Matt Curtis, Founder
As founder of Smart City Policy Group which he set up a year ago, Curtis works with governments and companies to formulate regulations for emerging technology and the sharing economy. At the Phocuswright Conference 2018, Matt an executive roundtable on travel and the future of cities.
In a series of interviews with executives participating at the event in Los Angeles in November, PhocusWire finds out what makes them tick...
On a scale of one to ten, how lucky are you?
On the “Luck Scale” of life I’m at a 10. I Believe anyone should say 10. I’m here, I’m breathing, I’ve had a great life and I continue to love living in a world where we can travel freely and easily and enjoy the great adventures of everyday life. Mostly I’m at the top of the “Luck Scale” because I’m married to a spectacular person and we have an amazing little kid who wows us all the time. In work I feel incredibly lucky. Smart City Policy Group is doing work with local governments on travel and emerging technology regulations around the world and we’re planning summits in the middle-east, Europe and the United States.
Smart City Policy Group
What was your childhood aspiration?
I always wanted to be a guy who could get things done. As a young man I would watch my Irish grandfathers make things happen for their industries in the northeast. One was the head of the Mine Workers union in the area and the other was very active in local politics and with the area businesses. Both always knew a guy, and both always knew how to get things done at City Hall and would help their friends with problems. Eventually I became fascinated with local governments and the challenges of Mayors. And, when I was in middle school, I knew that I wanted to help both City Hall and the people who had difficulty dealing with City Hall. Today when I’m on a call with the Mayor of Santa Fe, or City staff in Toronto, I feel like I made it to the place I aspired.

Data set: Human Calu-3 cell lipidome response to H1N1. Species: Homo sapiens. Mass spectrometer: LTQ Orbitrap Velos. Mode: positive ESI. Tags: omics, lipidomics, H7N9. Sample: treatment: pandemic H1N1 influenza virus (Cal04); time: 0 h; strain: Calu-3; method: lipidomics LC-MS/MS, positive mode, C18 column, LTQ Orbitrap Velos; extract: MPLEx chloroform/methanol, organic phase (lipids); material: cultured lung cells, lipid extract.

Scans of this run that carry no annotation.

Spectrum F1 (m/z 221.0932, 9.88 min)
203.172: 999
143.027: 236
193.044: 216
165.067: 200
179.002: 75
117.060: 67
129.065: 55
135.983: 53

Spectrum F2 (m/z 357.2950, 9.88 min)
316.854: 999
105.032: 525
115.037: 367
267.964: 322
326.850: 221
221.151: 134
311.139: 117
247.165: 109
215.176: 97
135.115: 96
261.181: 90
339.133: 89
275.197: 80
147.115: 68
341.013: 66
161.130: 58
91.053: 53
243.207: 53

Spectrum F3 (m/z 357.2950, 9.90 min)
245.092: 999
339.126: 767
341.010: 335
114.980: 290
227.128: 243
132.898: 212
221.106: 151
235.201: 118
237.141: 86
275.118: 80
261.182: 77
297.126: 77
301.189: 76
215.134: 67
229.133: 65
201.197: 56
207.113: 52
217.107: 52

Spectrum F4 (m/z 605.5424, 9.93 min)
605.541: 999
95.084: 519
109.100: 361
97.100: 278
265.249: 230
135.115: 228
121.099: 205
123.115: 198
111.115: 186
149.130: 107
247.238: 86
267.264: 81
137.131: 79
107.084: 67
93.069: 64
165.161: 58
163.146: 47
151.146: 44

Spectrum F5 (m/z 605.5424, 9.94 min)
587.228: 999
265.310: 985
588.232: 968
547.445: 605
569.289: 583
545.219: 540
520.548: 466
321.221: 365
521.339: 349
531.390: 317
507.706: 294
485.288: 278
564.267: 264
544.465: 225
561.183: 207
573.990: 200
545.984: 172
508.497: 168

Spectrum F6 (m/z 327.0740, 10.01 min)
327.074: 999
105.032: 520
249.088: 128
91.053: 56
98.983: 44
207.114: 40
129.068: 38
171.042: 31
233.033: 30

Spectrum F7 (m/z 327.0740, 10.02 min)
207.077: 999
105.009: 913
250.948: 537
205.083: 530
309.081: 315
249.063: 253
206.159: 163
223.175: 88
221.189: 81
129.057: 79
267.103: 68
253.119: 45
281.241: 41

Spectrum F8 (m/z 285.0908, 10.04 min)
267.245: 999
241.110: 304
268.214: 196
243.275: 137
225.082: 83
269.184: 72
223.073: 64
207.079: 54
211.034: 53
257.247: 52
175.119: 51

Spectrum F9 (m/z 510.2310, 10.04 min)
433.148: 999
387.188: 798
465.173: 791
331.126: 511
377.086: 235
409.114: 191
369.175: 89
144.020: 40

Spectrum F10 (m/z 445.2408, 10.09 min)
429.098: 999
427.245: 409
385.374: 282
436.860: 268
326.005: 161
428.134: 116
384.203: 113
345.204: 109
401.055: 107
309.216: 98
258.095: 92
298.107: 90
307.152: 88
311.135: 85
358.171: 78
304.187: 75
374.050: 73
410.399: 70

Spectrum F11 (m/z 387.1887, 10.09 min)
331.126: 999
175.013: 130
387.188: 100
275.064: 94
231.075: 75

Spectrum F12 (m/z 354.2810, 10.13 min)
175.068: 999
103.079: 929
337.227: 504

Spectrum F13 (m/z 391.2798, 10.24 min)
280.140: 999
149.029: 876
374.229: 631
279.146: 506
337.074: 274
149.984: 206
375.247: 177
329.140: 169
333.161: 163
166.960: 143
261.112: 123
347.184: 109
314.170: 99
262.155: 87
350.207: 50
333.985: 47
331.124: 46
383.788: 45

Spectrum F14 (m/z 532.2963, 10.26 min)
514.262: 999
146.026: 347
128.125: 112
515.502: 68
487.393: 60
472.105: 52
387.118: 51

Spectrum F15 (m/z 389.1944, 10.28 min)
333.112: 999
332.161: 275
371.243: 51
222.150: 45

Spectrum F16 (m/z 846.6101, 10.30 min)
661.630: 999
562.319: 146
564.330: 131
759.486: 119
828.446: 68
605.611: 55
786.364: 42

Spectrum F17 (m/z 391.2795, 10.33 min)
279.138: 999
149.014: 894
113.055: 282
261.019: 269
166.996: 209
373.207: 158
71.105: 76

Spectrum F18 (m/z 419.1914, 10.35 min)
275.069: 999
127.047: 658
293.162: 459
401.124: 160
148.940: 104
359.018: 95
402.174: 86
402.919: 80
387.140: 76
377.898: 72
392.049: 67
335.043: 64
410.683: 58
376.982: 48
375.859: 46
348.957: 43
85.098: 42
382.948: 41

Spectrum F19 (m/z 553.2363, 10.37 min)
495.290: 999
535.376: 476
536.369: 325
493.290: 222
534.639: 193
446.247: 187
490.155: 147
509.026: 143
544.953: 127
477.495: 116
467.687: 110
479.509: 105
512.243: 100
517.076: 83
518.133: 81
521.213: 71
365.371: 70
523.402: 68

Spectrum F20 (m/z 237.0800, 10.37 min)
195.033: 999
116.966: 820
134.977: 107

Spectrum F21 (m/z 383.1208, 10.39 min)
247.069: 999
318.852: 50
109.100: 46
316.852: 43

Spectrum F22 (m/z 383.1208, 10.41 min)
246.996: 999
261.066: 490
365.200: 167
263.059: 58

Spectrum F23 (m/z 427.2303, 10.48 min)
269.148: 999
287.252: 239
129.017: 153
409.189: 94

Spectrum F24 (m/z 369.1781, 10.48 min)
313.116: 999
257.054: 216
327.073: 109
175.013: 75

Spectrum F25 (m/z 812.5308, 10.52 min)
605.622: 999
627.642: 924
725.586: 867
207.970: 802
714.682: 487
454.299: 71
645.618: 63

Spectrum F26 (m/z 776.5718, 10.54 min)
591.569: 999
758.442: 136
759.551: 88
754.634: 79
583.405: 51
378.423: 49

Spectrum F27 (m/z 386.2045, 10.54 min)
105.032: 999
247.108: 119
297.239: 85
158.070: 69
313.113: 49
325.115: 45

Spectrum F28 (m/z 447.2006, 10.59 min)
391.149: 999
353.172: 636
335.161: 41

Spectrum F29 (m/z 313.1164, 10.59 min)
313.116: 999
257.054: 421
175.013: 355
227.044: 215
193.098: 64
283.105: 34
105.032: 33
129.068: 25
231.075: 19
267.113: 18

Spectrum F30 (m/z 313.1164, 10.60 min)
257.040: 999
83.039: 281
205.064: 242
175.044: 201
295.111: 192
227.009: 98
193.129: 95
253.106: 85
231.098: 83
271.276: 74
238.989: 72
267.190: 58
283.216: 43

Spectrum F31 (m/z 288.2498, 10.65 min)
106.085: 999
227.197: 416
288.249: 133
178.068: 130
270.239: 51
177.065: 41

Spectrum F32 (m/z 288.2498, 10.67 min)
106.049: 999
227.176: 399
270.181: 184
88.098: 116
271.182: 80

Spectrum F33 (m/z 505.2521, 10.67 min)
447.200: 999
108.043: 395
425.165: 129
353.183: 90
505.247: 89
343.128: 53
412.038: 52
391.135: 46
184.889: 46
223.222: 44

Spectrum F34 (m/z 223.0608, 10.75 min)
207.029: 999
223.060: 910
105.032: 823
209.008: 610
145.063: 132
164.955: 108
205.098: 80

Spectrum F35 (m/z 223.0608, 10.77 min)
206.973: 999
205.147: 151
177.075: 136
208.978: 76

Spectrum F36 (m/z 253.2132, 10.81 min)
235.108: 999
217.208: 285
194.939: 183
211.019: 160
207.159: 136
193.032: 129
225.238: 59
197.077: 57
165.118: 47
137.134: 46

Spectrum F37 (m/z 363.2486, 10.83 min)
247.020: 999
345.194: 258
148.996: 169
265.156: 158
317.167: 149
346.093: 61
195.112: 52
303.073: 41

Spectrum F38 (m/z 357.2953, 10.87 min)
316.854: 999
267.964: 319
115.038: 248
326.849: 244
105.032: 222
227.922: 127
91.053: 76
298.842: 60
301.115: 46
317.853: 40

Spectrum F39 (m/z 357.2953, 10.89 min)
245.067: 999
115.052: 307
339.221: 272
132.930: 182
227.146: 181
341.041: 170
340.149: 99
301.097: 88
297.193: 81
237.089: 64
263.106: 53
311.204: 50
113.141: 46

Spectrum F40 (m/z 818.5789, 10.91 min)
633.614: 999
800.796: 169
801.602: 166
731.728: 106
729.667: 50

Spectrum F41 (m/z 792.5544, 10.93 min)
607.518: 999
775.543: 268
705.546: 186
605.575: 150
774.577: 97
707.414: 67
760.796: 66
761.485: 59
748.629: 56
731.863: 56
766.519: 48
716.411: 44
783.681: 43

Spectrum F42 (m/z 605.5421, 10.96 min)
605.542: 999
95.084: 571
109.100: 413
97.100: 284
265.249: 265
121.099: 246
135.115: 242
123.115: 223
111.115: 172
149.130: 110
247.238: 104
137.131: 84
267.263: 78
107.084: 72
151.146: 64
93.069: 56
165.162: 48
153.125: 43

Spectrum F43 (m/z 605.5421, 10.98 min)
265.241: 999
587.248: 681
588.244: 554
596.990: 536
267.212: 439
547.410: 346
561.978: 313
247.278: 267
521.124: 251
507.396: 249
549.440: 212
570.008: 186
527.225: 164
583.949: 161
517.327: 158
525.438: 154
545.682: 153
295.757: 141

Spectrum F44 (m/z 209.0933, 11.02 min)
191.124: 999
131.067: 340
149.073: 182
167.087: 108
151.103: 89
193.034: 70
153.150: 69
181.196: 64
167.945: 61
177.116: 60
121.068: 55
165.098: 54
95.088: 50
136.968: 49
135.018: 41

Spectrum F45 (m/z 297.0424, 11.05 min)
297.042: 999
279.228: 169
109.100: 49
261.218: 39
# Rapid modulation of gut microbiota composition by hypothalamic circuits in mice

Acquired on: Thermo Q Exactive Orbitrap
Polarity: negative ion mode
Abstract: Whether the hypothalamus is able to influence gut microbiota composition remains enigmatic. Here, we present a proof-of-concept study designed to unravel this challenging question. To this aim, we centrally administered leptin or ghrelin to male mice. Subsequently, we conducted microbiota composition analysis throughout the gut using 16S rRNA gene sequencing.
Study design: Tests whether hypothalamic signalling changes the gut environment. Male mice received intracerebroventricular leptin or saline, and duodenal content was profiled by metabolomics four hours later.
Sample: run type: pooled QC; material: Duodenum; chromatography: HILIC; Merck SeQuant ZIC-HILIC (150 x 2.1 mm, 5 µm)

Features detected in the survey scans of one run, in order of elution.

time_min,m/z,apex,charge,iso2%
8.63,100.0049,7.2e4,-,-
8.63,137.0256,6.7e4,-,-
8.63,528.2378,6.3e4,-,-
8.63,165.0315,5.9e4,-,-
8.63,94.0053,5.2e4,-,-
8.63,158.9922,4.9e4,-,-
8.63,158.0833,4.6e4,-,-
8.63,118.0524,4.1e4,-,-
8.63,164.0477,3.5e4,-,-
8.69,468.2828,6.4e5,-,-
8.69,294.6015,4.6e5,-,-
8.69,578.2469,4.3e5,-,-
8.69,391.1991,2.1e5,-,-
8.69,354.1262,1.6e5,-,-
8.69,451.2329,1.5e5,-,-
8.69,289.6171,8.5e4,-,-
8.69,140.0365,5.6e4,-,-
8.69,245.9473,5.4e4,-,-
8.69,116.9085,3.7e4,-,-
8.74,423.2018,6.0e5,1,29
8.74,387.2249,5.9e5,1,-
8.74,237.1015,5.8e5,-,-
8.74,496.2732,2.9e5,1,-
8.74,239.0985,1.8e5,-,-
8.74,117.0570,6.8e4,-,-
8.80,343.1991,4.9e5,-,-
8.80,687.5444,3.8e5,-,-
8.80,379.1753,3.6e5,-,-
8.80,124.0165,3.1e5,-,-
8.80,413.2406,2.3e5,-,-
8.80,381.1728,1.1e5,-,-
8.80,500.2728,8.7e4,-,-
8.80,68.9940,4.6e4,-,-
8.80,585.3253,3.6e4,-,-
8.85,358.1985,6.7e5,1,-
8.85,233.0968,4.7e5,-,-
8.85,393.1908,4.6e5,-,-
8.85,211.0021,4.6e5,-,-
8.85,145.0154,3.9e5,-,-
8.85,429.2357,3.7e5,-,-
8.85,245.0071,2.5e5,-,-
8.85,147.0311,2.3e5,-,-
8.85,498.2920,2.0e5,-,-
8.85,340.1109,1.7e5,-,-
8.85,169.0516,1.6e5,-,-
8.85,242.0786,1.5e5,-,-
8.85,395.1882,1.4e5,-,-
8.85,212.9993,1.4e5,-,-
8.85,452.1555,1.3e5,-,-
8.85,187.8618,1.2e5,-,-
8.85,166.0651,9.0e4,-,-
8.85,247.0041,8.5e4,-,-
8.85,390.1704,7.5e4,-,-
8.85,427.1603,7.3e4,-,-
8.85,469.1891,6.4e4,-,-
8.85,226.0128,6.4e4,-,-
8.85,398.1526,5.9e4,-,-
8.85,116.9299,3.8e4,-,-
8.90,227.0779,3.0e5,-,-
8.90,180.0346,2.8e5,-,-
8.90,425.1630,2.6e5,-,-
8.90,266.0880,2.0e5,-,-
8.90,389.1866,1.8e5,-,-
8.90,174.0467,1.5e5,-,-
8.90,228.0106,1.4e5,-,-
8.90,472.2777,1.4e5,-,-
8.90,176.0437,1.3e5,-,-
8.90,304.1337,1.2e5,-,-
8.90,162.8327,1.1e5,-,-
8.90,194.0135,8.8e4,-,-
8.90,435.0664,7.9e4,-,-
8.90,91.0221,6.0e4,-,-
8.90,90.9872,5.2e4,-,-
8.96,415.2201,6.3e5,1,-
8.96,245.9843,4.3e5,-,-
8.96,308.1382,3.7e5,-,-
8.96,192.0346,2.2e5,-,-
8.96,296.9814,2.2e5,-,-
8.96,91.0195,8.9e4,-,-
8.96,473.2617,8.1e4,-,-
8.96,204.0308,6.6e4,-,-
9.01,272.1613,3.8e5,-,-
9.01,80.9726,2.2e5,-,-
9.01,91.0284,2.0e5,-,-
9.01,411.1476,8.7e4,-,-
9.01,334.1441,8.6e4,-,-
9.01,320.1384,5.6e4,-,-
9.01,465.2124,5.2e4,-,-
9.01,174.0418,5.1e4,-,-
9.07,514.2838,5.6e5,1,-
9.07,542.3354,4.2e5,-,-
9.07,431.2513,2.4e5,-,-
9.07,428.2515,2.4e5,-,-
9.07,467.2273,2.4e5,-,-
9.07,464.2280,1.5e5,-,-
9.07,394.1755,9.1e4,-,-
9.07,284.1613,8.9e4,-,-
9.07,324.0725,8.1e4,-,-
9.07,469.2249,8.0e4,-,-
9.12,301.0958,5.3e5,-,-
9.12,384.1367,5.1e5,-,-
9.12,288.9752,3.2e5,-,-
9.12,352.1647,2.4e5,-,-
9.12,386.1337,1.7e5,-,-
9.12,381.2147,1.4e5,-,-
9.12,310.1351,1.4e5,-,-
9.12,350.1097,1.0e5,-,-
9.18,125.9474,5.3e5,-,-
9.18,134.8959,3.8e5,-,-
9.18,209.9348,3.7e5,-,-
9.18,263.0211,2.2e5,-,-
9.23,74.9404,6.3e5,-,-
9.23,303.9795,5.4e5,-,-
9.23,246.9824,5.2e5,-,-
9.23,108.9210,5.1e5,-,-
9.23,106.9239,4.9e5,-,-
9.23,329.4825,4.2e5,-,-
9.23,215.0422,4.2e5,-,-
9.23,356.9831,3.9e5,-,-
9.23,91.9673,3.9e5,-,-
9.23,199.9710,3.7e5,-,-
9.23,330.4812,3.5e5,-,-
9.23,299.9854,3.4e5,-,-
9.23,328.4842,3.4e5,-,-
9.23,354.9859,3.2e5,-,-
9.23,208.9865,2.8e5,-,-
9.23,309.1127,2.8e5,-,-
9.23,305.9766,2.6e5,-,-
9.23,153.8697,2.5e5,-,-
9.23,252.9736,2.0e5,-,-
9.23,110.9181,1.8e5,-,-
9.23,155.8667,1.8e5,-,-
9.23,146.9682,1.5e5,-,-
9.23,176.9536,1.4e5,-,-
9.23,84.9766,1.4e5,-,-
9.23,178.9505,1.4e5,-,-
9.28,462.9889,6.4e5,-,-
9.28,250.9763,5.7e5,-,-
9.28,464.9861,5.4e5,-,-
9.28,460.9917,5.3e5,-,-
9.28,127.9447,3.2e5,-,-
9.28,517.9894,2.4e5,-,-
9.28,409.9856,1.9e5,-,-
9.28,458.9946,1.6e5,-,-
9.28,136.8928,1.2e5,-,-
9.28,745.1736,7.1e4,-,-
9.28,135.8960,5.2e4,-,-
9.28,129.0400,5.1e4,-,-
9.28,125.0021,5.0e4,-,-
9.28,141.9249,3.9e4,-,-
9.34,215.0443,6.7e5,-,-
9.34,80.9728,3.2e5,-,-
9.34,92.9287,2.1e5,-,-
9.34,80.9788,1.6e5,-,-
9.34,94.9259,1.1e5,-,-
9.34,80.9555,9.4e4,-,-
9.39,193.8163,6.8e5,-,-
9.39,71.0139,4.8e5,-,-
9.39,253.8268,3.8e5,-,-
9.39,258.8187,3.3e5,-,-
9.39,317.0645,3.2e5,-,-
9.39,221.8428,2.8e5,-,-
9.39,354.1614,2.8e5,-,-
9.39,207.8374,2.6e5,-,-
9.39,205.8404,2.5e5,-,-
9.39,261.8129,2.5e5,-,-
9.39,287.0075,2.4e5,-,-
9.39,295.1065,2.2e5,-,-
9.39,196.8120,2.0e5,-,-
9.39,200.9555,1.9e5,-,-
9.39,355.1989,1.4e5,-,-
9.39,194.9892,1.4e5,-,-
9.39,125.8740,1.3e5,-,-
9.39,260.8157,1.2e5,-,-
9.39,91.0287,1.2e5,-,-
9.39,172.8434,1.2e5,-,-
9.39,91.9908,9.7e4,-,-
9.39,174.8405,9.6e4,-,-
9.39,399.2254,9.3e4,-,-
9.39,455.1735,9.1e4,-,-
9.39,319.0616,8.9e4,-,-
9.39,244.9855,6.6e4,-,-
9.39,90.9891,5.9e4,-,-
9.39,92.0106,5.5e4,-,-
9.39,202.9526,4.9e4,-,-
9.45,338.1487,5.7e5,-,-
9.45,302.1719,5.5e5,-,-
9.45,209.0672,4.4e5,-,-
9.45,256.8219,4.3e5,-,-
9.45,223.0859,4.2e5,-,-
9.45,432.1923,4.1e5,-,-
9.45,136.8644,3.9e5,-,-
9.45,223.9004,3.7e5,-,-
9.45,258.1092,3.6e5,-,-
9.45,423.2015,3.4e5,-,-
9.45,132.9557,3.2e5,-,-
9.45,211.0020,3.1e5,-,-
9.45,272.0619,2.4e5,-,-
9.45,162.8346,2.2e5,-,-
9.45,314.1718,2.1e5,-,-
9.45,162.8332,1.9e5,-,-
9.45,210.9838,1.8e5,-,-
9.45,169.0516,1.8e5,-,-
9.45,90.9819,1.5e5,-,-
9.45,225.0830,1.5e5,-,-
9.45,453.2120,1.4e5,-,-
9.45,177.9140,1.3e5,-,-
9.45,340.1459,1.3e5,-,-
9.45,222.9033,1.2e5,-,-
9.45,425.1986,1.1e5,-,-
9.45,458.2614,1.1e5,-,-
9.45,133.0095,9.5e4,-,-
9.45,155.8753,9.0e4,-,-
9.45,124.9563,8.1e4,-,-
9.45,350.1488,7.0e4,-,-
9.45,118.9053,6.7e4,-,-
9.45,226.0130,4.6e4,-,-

Who is the person you most admire within the industry and why?
I think that Roger Dow, president and CEO of the US Travel Association, has a challenging job every day. He has to balance a multi-tiered level of politics across the country, and within his organization, and he does it all with a level of ease that inspires confidence.
What is your proudest professional achievement?
To sit on the Vacation Rental Management Association board of directors you actually have to run a campaign against others. I won a seat on this international body when I was running against a longtime active member of the industry. I believe the victory was a ratification of my work to study and promote effective regulations of short-term rentals. I have since won a second term on the board and continue to receive accolades for this work on local and state regulations in destinations around the world.
If you weren’t doing what you do, what industry/company would you like to be part of and why?
If I wasn’t running my own business, where I work on local and state regulations of the travel and emerging technology industries, I would want to do the same job working somewhere else. I love the travel and emerging technology industries and I love working with local and state governments around the world.
Tell us about your favorite vacation?
My favorite vacation was actually my Honeymoon. We rented an apartment in a tiny, off-the-beaten-path, town in the south of France and just soaked it up. Occasionally we would take short day trips to nearby towns to enjoy their markets or to swim in nearby rivers. Most of our time was spent enjoying great walks, great wine and great food. And, if you think I’m going to tell you the name of our town, you’re nuts!
What would you tell your 20-year old self?